The military’s beleaguered background-check system failed to block Navy Yard gunman Aaron Alexis from an all-access pass to a half-dozen military installations, despite a history of arrests for shooting episodes and disorderly conduct.
Alexis, a military contractor working on a computer project, used his secret-level clearance to gain entry to the Washington Navy Yard on Monday, where officials said he gunned down a dozen people before being killed by police.
The revelations about Alexis’s troubled past — and his ability to pass the government’s security-check system — prompted multiple examinations Tuesday into how background checks are conducted and how long a security clearance can last without review. The system was already under scrutiny after leaks of classified documents by fugitive National Security Agency contractor Edward Snowden.
President Obama directed his budget office to conduct a government-wide review of security standards for contractors and employees across federal agencies. Defense Secretary Chuck Hagel also ordered a broad review into security and access to military installations worldwide.
More than 24 hours after the deadly rampage, there was still widespread confusion over how Alexis managed to escape scrutiny since being given access to classified materials and facilities five years ago. The private contractor that most recently employed him pointed the finger at the Defense Department, which defended its handling of the case.
Alexis was granted secret-level security clearance in March 2008, when he was working as a full-time Navy reservist, according to the Pentagon. He was discharged from the Navy in January 2011 after a series of run-ins with his military superiors and police. . . . (read more)
Defense Department orders review of security clearance procedures (Washington Post)
Defense Department officials on Wednesday ordered a broad review of the procedures used to grant security clearances to employees and contractors, acknowledging that years of escalating warning signs about Navy Yard gunman Aaron Alexis went unheeded.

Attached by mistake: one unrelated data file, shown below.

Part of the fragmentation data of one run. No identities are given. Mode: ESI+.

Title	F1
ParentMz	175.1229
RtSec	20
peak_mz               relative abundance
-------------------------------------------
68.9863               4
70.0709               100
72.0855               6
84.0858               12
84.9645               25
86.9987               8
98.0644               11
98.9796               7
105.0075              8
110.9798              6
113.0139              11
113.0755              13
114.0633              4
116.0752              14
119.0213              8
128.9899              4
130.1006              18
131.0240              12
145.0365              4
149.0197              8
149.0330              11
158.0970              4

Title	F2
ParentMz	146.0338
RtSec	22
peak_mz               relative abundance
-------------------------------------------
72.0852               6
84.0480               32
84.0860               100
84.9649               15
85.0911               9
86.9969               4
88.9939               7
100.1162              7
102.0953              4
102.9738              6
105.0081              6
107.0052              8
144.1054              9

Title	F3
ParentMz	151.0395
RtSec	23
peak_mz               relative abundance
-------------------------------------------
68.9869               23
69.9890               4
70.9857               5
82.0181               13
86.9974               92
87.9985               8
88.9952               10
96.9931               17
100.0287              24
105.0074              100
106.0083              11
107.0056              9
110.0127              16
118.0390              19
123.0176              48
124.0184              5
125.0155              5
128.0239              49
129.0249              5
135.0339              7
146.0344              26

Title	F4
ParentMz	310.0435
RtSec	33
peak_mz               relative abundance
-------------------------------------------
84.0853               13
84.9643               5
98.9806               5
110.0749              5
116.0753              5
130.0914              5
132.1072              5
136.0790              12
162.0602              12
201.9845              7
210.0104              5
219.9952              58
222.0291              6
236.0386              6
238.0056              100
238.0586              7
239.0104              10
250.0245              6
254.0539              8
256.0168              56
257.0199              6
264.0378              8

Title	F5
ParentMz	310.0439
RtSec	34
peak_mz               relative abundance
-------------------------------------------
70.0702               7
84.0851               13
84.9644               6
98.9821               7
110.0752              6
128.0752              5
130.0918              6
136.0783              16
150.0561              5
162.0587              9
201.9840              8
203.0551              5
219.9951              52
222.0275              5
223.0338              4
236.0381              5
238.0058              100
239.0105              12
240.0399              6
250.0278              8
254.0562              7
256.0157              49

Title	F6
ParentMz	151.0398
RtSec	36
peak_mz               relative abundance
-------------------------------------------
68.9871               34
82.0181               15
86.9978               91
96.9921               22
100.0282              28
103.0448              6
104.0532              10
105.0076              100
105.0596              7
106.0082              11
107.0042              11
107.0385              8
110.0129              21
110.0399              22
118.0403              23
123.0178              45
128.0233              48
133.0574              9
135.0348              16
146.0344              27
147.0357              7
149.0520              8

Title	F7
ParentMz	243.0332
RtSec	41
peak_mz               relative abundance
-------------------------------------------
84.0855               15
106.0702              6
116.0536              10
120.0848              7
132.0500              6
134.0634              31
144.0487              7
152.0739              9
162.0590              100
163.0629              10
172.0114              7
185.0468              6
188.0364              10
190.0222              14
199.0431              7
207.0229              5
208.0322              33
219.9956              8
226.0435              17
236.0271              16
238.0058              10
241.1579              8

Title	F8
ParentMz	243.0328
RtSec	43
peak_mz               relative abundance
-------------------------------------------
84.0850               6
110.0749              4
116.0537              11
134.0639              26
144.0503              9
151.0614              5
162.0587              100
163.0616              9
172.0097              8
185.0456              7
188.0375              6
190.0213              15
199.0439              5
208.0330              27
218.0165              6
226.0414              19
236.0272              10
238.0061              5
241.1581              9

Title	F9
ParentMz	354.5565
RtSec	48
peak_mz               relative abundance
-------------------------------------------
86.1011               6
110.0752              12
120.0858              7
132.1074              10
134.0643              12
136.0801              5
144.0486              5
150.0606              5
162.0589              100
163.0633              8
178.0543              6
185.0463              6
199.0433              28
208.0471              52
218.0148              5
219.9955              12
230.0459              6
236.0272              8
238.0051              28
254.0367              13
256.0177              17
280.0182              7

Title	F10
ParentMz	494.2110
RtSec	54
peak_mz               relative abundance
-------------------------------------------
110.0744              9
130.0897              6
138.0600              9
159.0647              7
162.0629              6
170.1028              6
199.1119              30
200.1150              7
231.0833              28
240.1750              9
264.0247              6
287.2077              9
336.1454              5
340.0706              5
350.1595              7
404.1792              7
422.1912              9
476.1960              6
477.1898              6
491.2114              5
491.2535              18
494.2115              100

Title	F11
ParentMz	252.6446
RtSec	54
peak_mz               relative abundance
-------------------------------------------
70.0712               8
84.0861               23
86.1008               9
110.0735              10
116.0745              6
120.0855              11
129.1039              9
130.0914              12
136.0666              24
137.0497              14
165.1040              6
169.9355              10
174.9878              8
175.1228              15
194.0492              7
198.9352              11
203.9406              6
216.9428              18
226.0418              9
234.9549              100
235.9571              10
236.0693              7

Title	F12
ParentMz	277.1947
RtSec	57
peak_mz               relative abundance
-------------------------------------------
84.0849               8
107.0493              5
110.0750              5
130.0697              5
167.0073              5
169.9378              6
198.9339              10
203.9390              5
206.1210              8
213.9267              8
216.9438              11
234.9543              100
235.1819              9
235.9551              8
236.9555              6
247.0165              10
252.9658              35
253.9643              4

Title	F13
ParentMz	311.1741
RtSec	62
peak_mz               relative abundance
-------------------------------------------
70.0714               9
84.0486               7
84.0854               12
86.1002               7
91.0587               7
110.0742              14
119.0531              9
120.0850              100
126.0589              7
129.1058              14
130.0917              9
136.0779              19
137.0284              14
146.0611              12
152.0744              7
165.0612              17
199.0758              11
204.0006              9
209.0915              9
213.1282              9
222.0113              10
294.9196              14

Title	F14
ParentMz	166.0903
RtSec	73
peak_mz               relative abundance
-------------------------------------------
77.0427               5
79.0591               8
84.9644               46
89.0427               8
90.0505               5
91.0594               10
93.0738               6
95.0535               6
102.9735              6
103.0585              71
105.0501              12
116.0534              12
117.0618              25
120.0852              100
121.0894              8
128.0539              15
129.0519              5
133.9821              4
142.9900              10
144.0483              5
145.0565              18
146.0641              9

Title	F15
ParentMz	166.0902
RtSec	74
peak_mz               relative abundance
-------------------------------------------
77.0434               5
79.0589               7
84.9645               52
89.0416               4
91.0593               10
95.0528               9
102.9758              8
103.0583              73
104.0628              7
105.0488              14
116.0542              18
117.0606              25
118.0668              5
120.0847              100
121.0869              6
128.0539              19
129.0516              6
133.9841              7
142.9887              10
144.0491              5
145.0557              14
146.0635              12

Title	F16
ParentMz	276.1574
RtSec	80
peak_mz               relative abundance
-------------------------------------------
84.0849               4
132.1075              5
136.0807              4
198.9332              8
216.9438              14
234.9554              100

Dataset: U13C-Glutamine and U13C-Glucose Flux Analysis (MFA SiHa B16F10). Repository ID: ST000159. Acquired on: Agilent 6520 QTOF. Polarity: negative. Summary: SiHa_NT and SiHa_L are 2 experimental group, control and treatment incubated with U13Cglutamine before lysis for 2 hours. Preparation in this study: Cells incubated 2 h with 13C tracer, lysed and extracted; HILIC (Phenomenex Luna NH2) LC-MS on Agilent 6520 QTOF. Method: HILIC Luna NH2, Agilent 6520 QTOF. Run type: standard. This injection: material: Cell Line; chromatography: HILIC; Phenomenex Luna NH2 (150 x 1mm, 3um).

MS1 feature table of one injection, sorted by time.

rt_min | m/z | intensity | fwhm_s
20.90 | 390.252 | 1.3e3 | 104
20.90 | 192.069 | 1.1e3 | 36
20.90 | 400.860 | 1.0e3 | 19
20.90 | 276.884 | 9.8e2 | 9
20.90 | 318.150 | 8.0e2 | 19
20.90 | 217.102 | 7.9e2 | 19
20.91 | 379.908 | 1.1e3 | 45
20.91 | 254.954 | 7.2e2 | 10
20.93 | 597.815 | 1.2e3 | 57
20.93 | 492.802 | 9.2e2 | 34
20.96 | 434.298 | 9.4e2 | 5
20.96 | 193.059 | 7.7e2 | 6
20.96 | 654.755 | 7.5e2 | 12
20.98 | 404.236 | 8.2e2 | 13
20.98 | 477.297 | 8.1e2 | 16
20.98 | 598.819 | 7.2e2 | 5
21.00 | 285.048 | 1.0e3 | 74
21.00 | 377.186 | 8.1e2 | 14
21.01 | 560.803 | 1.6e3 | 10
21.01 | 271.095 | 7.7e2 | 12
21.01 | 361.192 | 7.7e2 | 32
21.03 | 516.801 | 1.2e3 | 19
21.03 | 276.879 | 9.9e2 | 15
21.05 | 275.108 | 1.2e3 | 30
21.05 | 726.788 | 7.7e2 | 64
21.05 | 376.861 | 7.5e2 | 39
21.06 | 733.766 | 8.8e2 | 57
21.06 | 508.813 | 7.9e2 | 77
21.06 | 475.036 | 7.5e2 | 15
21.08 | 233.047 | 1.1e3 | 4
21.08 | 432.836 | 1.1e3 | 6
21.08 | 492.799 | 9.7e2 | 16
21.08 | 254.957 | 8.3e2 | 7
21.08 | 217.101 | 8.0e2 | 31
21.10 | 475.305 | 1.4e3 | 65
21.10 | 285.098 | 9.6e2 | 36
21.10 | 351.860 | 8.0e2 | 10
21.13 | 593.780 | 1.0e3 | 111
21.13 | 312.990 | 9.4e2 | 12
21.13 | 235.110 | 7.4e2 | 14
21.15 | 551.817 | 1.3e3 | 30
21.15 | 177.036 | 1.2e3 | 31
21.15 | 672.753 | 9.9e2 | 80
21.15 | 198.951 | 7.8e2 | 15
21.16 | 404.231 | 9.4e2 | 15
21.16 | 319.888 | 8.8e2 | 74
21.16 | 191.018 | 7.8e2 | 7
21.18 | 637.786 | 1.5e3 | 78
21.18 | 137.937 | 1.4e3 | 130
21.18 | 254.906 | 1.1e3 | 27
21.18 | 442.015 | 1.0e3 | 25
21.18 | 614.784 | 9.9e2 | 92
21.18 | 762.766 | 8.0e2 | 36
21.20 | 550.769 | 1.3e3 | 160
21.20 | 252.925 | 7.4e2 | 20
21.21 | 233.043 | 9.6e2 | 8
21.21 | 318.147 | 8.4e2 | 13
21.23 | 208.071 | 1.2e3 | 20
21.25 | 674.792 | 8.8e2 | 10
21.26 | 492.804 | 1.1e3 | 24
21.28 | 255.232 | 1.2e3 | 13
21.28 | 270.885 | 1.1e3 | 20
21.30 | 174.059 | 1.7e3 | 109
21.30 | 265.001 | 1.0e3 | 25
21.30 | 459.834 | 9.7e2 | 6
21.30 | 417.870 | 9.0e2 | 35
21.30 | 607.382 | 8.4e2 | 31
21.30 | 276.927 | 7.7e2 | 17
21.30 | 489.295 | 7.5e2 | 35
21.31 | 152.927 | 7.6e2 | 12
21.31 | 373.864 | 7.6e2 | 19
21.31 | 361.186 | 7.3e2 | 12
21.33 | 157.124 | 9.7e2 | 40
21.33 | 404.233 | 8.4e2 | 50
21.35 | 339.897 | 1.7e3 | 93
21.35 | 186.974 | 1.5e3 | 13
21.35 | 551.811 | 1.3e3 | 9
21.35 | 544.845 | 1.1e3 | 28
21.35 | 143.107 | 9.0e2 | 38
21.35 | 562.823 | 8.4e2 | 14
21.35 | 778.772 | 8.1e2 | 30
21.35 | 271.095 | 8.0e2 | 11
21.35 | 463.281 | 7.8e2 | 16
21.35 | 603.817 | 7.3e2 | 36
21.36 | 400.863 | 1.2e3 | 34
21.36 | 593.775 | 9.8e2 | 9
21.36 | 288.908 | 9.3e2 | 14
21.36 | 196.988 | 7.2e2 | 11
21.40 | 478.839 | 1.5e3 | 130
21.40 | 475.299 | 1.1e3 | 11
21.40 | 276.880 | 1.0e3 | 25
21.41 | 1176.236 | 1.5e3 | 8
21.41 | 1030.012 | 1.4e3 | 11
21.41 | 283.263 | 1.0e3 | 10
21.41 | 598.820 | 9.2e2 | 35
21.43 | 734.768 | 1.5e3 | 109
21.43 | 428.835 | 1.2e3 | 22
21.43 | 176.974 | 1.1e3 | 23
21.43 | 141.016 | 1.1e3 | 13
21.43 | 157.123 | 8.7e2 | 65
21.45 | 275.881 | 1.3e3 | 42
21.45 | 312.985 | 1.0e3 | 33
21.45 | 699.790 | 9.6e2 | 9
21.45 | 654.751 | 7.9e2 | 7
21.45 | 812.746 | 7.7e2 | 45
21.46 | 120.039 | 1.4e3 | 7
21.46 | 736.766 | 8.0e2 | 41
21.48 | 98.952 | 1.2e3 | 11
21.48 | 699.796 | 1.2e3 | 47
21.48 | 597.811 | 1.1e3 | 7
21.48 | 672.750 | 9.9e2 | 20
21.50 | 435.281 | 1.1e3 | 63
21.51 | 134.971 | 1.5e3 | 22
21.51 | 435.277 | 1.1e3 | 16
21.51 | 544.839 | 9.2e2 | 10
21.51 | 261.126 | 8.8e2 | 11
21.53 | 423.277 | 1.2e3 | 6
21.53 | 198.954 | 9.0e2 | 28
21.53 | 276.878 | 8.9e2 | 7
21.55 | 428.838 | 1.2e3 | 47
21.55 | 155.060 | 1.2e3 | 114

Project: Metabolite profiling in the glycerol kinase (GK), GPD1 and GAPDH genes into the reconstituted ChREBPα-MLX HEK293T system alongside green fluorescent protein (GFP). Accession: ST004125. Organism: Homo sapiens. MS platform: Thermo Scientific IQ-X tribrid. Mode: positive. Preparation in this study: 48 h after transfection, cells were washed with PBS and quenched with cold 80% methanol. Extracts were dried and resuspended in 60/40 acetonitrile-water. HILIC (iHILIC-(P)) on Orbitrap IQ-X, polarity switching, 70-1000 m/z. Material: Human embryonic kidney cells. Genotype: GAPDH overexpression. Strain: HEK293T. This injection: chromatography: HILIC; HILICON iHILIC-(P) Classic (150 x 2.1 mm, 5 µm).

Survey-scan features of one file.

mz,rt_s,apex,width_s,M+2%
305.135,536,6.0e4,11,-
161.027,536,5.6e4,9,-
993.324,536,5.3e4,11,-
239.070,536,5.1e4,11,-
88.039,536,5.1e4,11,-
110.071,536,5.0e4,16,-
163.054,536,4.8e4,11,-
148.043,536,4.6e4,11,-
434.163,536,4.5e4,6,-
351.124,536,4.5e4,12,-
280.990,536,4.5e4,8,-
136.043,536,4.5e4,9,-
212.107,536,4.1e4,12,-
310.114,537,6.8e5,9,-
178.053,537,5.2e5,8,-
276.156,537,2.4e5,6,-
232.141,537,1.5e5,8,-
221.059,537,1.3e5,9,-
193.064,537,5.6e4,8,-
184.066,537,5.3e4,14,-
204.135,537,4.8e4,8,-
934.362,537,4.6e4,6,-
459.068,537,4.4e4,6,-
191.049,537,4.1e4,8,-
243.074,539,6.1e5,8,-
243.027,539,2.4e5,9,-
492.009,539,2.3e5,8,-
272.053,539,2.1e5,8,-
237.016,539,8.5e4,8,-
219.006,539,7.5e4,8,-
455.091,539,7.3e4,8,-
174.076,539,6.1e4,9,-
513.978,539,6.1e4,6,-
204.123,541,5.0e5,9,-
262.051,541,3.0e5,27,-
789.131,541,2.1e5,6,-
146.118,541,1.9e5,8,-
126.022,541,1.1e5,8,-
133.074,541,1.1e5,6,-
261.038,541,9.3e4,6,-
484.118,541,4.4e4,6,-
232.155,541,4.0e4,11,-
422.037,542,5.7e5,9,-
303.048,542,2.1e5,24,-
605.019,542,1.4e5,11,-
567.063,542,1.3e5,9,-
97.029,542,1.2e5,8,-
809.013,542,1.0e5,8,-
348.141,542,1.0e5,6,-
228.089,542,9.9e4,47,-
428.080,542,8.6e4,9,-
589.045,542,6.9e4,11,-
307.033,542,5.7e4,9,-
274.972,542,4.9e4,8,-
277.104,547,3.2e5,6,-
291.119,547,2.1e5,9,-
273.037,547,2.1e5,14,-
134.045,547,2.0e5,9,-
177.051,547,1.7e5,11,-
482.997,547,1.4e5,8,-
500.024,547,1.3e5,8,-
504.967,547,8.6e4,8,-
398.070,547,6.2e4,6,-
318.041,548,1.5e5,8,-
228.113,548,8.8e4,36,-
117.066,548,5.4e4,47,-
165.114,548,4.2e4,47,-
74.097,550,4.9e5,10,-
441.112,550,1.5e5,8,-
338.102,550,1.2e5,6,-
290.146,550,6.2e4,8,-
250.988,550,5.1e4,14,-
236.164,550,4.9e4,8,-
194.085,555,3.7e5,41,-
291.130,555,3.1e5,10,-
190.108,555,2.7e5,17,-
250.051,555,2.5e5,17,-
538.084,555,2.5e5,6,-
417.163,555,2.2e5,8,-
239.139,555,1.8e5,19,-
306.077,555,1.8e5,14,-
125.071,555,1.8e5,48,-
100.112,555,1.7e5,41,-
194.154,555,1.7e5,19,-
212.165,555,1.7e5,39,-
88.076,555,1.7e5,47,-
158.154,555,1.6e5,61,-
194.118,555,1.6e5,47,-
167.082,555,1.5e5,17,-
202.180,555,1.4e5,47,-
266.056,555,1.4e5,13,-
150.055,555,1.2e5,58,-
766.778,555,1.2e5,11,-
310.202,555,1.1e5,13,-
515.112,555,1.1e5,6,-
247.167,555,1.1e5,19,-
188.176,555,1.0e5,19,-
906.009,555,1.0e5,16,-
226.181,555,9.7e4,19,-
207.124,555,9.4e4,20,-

Top intelligence and military officials concede that issuing millions of people security clearances for up to 10 years without regular reviews is a serious safety risk. . . . (read more)
A group of bipartisan senators asked the government’s Office of Personnel Management to investigate the steps that were taken to grant Aaron Alexis the security clearance that allowed him to gain entrance to the Navy Yard where he killed 12 people on Monday.. . .(read more)
Justice Department prosecutors are reviewing the security clearance given to Washington Navy Yard shooter Aaron Alexis as part of an expanding federal investigation into suspected fraud in the granting of such access, law enforcement officials tell NBC News.
Prosecutors working for Washington, D.C., U.S. Attorney Ronald Machen are examining the circumstances surrounding the “secret” security clearance given to Alexis by the Navy in March 2008 — despite a previous arrest for shooting a neighbor’s car, one official said. They are also seeking to determine why Alexis was permitted to retain the security clearance as a civilian contractor despite two later arrests — one for disorderly conduct in Georgia and another for discharging a firearm in Fort Worth, Texas — as well as mental health problems that were reported to the Navy, the official said.
Two sources familiar with the investigation said the initial background investigation of Alexis is believed to have been conducted by an outside contractor working for the Office of Personnel Management (OPM), the federal agency charged with conducting background checks for individuals seeking security clearances. The agency oversaw 2.1 million such investigations in 2012, about three-fourths of which were performed by outside contractors, according to federal officials. . . . (read more)